Open lecture: The chronic condition of war: A critique of evental thinking in the study of global warfare
Welcome to an open lecture with Jairus Victor Grove, Associate Professor of Political Science at the University of Hawaii, Mānoa.
Despite our long-standing attempts at apprehending the phenomenon of war as the occurrence of punctuated bouts of organised violence than can be delineated as discrete events, we are today no closer to understanding war, particularly in regard to the patterns of the supposedly war-like violence that travel with war.
This lecture asks instead whether war is an event at all. What if war is more like the weather - always present but only chronically catastrophic? War gathers and war dissipates, but war is never absent. What would this grammatical shift for the inquiry into war do to the way we chase after it? The lecture will explore what a particular structure of enmity rather than a particular form or intensity of fighting may tell us about war, allowing us to consider different temporalities, recurrences, and durations of war that far exceed particular bundles of battles. To experiment with this approach, the lecturer will be looking at the multi-century American war with Black and Indigenous peoples as two continuous wars rather than as disconnected, war-like, or war-adjacent phenomena.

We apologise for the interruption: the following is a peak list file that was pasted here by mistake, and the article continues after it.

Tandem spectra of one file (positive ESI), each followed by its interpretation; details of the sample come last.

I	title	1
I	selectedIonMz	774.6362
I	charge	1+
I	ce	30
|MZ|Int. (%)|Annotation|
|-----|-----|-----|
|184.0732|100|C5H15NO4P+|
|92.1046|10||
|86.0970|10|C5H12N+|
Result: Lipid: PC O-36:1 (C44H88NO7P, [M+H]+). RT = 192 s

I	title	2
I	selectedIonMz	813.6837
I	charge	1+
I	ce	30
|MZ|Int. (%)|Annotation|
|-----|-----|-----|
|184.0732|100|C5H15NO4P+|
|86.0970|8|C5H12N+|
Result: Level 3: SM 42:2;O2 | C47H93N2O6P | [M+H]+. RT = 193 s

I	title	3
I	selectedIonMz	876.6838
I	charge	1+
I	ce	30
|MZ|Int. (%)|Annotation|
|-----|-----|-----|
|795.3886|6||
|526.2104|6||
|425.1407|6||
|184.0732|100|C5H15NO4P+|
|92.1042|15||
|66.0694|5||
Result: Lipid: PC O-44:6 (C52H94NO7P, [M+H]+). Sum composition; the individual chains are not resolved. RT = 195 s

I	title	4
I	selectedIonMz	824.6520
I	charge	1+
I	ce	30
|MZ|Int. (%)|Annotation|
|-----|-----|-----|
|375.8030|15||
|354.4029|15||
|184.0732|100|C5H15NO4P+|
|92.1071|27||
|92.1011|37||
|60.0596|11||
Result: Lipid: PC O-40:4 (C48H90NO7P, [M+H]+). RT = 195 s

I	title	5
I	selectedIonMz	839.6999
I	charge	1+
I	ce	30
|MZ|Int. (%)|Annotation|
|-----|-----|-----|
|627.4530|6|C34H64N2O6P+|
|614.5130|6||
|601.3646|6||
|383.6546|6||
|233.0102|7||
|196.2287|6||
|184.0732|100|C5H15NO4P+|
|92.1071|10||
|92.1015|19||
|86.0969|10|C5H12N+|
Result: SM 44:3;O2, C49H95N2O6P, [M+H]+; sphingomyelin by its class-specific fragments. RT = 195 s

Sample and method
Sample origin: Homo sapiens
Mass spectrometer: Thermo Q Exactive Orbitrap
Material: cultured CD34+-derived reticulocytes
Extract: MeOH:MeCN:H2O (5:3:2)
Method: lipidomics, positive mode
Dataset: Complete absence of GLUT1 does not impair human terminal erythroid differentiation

Jairus Victor Grove is Associate Professor and Chair of the Department of Political Science at the University of Hawai’i at Mānoa. His 2019 book Savage Ecology: War and Geopolitics at the End of the World is available on Duke University of Press. He is currently working on a book about the chronic character of contemporary life.
The event is co-hosted by the Critical War Studies Research Group, Department of War Studies and Military History and the Department of Political Science at the Swedish defence University.
Please note that you need to register at the entrance before the event starts.
The lecture is also broadcasted live online: https://fhs-se.zoom.us/j/61098427822